Boralex indications $283M offer for managing rate of interests in seven U.S. solar power plants
bargain includes 5 solar plants in California, one in Alabama and also one in Indiana. CRE and also other investors will certainly preserve specific
Nov 23, 2020 // Plants, Large-Scale, Commercial, Markets & Finance News, USA, North America, solar power plants, Boralex, Patrick Lemaire
Boralex Announces Closing of the Acquisition of Interests in 7 Solar Plants in United States
reported on a combined basis. The solar plants, located in California (5 ), Alabama (1) and Indiana (1 ), were appointed between 2014 and also 2017 and benefit
Feb 3, 2021 // Plants, Large-Scale, Commercial, USA, North America, International, solar plants, Boralex, Acquisition of Interests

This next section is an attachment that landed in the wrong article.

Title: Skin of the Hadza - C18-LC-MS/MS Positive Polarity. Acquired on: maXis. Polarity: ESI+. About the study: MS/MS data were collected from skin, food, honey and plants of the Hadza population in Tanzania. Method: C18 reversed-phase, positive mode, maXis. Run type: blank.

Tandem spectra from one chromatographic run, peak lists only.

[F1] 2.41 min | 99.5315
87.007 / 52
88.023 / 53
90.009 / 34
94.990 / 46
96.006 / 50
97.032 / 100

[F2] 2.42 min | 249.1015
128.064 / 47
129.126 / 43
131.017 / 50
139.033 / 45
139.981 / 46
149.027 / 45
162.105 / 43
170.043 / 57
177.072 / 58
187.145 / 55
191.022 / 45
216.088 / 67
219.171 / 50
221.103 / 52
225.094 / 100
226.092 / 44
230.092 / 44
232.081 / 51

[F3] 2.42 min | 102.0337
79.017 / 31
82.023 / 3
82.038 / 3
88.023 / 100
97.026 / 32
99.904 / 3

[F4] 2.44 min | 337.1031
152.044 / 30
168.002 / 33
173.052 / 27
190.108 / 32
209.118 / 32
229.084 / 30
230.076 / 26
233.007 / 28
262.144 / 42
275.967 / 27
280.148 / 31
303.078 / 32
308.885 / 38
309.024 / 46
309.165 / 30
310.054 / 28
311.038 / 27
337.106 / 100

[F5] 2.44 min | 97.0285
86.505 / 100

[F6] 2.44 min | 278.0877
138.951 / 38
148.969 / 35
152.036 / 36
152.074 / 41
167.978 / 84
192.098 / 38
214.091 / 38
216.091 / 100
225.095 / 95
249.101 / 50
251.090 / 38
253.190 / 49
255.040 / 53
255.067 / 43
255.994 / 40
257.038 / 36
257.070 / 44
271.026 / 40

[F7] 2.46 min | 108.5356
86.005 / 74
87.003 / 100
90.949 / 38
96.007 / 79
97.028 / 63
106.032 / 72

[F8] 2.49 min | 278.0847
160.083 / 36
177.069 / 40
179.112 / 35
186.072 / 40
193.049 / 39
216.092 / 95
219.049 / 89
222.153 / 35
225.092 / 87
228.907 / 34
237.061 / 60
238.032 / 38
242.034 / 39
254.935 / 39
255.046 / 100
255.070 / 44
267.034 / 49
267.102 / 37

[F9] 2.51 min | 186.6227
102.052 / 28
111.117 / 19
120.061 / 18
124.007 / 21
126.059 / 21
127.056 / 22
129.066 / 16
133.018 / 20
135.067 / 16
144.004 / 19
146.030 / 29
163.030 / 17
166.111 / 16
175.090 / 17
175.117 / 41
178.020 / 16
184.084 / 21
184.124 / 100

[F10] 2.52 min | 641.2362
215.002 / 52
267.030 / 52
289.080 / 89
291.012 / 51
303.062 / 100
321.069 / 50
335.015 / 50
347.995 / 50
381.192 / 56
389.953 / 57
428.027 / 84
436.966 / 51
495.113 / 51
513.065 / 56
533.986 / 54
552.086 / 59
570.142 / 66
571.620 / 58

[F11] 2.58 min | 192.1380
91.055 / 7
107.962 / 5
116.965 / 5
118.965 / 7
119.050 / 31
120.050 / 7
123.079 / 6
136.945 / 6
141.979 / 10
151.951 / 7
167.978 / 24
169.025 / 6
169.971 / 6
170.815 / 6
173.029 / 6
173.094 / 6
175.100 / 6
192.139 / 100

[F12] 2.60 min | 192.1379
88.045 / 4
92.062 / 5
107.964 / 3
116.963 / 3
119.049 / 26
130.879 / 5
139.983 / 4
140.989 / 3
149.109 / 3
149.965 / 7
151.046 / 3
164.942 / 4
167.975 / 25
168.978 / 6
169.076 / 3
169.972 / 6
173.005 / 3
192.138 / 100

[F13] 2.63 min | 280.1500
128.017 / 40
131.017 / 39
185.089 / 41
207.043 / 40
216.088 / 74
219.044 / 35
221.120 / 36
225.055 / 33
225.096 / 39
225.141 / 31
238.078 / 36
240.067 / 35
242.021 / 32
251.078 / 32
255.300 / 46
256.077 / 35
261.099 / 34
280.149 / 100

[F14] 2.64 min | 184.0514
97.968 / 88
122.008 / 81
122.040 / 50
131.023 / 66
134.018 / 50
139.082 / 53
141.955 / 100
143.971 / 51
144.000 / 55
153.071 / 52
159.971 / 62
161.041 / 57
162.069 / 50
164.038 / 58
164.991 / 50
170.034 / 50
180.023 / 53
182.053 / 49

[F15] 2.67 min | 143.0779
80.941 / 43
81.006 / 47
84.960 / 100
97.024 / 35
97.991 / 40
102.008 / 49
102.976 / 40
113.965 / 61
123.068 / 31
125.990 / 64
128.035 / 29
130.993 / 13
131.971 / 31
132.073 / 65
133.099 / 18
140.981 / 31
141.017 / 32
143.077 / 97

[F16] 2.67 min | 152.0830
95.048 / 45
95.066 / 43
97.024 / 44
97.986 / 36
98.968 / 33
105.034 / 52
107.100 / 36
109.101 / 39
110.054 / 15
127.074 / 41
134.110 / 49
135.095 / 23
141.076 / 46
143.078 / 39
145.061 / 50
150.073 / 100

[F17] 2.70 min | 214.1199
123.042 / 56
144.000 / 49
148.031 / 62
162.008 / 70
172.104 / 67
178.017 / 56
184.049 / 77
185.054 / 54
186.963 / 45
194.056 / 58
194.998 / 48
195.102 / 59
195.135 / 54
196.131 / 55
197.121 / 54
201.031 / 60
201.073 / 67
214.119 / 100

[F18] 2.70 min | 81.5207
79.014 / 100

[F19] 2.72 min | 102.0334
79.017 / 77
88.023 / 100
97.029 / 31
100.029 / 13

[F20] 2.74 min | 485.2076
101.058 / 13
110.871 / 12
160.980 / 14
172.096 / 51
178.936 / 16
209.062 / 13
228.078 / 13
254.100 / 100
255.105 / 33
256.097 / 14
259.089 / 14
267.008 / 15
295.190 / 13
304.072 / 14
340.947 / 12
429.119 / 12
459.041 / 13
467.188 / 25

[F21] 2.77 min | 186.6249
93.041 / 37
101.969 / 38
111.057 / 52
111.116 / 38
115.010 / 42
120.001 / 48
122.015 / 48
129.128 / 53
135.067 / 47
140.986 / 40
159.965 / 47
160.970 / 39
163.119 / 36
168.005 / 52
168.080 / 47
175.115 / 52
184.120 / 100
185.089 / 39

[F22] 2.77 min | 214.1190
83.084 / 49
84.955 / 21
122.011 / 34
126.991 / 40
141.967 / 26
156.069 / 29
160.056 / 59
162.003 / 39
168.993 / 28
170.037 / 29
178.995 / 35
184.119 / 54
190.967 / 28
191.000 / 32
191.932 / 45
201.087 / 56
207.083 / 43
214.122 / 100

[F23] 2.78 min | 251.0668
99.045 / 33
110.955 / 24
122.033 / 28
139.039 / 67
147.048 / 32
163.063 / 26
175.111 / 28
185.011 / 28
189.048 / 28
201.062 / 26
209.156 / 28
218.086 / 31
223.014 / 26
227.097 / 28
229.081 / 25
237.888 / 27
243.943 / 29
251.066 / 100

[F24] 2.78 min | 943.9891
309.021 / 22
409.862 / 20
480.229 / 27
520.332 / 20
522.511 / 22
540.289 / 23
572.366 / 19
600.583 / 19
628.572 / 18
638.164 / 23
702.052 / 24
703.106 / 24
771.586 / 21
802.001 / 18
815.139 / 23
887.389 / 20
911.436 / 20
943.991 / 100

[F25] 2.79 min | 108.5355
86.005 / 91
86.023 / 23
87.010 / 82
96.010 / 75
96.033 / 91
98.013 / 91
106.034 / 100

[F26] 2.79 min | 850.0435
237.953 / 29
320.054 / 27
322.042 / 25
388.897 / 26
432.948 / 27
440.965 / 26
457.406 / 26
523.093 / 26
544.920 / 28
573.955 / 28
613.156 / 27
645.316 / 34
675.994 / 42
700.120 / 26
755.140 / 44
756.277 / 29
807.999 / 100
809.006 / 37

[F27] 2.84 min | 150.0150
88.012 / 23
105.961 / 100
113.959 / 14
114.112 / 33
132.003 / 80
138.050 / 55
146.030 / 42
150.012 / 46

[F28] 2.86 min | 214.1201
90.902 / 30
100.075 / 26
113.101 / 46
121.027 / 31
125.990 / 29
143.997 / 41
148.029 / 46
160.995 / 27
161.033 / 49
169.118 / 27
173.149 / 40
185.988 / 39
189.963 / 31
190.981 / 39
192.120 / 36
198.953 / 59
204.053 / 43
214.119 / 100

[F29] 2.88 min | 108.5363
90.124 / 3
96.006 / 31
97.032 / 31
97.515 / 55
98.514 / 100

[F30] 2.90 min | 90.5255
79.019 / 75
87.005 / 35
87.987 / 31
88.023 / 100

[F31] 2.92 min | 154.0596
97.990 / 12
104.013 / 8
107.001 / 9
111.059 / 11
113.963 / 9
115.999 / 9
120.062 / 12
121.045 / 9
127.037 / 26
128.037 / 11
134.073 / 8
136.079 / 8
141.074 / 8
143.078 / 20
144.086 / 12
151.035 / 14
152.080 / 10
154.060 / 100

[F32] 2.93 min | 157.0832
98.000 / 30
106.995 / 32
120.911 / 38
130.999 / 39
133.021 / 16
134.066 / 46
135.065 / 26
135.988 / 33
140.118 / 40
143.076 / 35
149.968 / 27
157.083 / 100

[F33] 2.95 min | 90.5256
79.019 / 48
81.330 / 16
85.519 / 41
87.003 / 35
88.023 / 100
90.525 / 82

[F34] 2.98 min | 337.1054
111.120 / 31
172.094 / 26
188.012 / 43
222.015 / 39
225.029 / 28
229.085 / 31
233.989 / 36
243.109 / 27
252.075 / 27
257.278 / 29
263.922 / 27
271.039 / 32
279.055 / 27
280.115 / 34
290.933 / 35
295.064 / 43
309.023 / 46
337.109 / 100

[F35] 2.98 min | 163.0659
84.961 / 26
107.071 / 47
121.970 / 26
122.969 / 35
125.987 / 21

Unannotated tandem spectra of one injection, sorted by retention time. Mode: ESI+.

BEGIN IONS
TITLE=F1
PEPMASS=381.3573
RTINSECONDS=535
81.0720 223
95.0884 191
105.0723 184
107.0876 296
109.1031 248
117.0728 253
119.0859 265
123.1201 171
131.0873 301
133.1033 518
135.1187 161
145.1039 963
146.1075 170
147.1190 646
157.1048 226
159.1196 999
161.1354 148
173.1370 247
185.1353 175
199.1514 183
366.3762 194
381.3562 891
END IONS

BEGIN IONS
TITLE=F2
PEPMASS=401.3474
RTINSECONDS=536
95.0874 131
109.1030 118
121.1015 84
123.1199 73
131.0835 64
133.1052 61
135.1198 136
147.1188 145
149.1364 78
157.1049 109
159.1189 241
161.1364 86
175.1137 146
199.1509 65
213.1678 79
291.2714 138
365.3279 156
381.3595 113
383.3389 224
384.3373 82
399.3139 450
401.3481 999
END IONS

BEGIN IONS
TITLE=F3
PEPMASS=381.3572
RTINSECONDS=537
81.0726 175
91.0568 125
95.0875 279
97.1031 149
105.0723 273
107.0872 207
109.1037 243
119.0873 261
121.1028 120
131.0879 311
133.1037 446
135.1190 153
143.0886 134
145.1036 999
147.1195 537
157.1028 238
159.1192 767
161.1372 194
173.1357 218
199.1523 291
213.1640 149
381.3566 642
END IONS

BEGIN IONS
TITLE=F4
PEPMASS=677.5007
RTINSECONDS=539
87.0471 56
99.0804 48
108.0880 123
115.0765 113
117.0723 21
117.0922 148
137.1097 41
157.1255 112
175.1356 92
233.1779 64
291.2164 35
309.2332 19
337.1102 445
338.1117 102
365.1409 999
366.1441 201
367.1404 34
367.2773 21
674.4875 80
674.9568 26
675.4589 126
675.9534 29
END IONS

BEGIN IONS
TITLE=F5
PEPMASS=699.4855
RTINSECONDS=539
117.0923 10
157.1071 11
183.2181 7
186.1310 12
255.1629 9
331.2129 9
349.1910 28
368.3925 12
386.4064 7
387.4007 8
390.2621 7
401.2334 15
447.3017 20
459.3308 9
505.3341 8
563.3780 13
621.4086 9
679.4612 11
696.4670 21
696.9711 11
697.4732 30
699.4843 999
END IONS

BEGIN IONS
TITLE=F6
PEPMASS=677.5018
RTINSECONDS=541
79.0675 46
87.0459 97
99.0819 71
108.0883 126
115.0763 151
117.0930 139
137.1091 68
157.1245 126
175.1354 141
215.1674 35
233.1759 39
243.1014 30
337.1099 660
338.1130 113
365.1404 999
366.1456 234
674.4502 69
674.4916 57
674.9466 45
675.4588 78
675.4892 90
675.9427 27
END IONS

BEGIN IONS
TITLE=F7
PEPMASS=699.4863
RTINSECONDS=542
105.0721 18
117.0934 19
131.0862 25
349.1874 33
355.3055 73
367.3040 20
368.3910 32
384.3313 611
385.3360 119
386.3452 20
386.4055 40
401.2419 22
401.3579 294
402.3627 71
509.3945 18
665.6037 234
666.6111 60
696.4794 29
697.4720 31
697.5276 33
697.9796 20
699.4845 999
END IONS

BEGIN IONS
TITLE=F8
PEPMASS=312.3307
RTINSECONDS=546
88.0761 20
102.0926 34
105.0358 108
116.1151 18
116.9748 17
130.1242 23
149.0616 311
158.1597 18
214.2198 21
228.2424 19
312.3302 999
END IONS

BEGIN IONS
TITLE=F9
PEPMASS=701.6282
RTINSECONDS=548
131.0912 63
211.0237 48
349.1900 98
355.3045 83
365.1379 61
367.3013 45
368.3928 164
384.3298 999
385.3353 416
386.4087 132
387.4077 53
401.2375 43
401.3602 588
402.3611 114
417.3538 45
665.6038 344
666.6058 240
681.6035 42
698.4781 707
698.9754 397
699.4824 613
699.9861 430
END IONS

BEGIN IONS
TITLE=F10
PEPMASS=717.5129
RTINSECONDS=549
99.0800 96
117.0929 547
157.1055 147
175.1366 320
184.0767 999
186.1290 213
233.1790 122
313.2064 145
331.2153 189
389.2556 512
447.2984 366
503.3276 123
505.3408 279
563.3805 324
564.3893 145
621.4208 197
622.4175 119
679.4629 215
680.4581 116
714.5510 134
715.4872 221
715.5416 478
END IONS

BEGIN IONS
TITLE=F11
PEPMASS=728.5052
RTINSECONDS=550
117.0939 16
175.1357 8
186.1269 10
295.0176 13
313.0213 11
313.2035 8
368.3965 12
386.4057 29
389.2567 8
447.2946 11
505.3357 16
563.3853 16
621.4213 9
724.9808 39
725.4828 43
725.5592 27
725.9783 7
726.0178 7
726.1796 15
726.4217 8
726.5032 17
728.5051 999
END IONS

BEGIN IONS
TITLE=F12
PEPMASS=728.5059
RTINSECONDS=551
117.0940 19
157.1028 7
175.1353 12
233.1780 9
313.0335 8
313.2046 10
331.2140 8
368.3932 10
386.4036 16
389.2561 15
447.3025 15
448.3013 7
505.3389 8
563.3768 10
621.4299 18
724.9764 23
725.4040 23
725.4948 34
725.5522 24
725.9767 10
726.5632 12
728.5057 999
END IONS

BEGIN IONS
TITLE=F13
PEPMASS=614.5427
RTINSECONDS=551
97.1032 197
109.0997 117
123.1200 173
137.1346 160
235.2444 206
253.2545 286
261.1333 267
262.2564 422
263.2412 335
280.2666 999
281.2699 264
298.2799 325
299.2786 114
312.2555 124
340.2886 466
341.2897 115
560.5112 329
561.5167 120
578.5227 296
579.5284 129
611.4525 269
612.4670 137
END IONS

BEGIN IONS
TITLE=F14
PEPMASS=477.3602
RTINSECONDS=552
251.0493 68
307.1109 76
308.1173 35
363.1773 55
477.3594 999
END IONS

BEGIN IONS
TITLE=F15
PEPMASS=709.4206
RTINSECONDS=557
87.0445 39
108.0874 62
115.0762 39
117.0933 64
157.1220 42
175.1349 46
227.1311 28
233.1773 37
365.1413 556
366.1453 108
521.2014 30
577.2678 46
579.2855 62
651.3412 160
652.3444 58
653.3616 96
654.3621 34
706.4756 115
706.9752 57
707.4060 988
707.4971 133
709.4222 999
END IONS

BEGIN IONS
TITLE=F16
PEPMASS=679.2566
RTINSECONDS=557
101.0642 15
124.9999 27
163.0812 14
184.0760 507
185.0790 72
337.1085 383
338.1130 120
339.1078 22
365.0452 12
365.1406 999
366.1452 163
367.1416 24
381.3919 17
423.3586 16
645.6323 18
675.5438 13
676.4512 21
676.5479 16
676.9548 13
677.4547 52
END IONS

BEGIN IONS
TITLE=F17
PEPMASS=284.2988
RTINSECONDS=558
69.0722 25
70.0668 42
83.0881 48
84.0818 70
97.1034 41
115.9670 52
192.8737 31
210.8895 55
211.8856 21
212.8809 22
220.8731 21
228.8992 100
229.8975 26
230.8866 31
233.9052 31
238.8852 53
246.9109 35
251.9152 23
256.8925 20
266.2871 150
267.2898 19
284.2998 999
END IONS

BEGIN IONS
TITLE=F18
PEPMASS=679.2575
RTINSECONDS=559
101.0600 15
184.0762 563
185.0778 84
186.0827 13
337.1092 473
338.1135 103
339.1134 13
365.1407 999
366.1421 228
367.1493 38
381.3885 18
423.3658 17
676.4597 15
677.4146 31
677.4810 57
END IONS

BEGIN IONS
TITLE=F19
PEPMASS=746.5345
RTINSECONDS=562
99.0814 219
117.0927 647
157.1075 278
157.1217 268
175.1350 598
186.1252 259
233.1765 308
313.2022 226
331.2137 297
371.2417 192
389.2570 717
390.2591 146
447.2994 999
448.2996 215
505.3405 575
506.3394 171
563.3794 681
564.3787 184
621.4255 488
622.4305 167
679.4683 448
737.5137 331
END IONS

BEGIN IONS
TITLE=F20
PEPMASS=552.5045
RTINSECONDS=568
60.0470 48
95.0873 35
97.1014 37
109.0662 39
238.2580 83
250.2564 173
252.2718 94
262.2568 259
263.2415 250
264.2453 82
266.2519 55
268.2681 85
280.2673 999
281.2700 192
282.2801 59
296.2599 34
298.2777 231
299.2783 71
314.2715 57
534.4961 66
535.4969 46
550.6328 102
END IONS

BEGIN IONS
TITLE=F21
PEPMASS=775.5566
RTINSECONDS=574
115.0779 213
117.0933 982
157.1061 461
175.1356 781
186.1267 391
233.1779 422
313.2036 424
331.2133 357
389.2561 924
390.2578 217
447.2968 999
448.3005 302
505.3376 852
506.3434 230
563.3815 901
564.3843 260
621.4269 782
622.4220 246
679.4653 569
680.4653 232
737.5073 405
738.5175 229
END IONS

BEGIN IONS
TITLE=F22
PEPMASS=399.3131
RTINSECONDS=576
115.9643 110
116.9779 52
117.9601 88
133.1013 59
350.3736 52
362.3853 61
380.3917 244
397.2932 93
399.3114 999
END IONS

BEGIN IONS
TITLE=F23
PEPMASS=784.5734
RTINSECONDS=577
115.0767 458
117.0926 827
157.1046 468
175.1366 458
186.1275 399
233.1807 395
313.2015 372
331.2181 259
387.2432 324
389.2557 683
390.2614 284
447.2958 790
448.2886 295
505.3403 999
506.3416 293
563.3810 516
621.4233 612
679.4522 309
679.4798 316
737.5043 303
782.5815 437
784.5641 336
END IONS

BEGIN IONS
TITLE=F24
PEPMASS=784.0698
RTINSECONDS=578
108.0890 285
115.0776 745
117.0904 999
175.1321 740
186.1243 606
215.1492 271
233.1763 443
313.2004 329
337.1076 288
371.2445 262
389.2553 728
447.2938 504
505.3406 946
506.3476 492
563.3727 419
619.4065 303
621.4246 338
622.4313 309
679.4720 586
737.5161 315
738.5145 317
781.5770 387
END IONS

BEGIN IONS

Tennessee Valley Authority sends RFP for 200MW of renewables
to establish the biggest solar setups in Tennessee (150MW) as well as Alabama (227MW) at the time. The power outcome from those 2 projects were utilized to
Mar 18, 2020 // Plants, Large-Scale, Commercial, USA, North America, Kentucky, tva, Tennessee
iSun to construct 20 MW of solar plants in Maine
for 448 MW direct present (DC) of solar projects across three places in Alabama. Previously in the year, Fusion Renewable got iSun to supply EPC services for
Oct 22, 2021 // Plants, USA, North America, PV Power Plant, iSun
2020 Trends Making and also Braking Roof Solar in the South
prices on rooftop solar clients following year. Steep Monthly Fees: Alabama Power raises its already sky-high solar fines Alabama Power makes
Dec 17, 2020 // Markets & Finance News, Rooftop PV, USA, North America, Southern Environmental Law Center, SELC, Lauren Bowen
iSun wins EPC deal for 448-MW solar portfolio in Alabama